Ceanothus

Ceanothus
Ceanothus americanus.jpg
Ceanothus americanus flowers
Scientific classification
Kingdom:Plantae
(unranked):Angiosperms
(unranked):Eudicots
(unranked):Rosids
Order:Rosales
Family:Rhamnaceae
Genus:Ceanothus
L.[1]
Species

See text

Ceanothus L. s/[2] is a genus of about 50–60 species of nitrogen-fixing[3] shrubs or small trees in the family Rhamnaceae.[4] Common names for members of this genus are California lilac, wild lilac, and soap bush.[5] "Ceonothus" comes from a Greek word meaning "spiny plant",[5] Ancient Greek: κεάνωθος (keanōthos), which was applied by Theophrastus (371–287 BC) to an Old World plant believed to be Cirsium arvense.[6][7]

The genus is endemic to North America, with the center of its distribution in California. Some species (e.g., C. americanus) are found in the eastern United States and southeast Canada, and others (e.g. C. coeruleus) extend as far south as Guatemala. Most are shrubs 0.5–3 metres (1.6–9.8 ft) tall, but C. arboreus and C. thyrsiflorus, both native to California, can be small multi-trunked trees up to 6–7 metres (20–23 ft) tall.

Description

Ceanothus arboreus, illustrating the three parallel leaf veins characteristic of this genus.

Growth pattern

The majority[citation needed] of the species are evergreen, but the handful of species adapted to cold winters are deciduous. The leaves are opposite or alternate (depending on species), small (typically 1–5 cm long), simple, and mostly with serrated margins.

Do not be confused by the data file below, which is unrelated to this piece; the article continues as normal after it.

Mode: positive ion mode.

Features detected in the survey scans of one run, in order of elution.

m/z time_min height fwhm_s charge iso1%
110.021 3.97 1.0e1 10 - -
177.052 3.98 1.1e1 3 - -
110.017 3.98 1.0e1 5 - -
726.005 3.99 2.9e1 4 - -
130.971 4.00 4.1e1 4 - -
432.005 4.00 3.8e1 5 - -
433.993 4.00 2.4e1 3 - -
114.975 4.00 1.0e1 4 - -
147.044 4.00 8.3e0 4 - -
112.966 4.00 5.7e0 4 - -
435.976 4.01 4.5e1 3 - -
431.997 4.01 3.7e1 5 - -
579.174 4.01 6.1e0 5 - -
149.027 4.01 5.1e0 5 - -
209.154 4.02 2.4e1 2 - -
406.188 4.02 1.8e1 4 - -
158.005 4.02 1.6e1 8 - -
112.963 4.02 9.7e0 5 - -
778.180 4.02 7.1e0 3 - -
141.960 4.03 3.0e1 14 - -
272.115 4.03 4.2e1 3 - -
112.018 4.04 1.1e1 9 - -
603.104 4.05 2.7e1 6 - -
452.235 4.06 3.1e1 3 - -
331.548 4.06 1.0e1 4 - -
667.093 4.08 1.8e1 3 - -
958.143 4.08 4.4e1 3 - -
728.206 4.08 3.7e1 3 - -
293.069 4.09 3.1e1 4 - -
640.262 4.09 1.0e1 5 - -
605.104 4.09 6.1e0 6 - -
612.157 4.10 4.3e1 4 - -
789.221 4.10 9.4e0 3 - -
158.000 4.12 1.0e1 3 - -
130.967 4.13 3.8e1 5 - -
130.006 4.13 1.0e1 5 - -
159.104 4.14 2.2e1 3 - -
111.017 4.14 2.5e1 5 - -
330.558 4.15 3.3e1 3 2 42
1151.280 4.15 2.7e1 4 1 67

Leaves and stems

Ceanothus leaves may be arranged opposite to each other on the stem, or alternate. Alternate leaves may have either one or three main veins rising from the base of the leaf.[8]

The leaves have a shiny upper surface that feels "gummy" when pinched between the thumb and forefinger, and the roots of most species have red inner root bark.[9]

Flowers and fruit

The flowers are white, greenish–white, blue, dark purple-blue, pale purple or pink, maturing into a dry, three-lobed seed capsule.

The flowers are tiny and produced in large, dense clusters. A few species are reported to be intensely fragrant almost to the point of being nauseating, and are said to resemble the odor of "boiling honey in an enclosed area". The seeds of this plant can lie dormant for hundreds of years,[citation needed] and Ceanothus species are typically dependent on forest fires to trigger germination of their seeds.[9]

Fruits are hard, nutlike capsules.[5]

Other Languages
català: Ceanothus
Cebuano: Ceanothus
čeština: Latnatec
dansk: Ceanothus
Deutsch: Säckelblumen
Diné bizaad: Chʼįdą́ą́ʼ
español: Ceanothus
français: Céanothe
português: Ceanothus
svenska: Ceanothus
Winaray: Ceanothus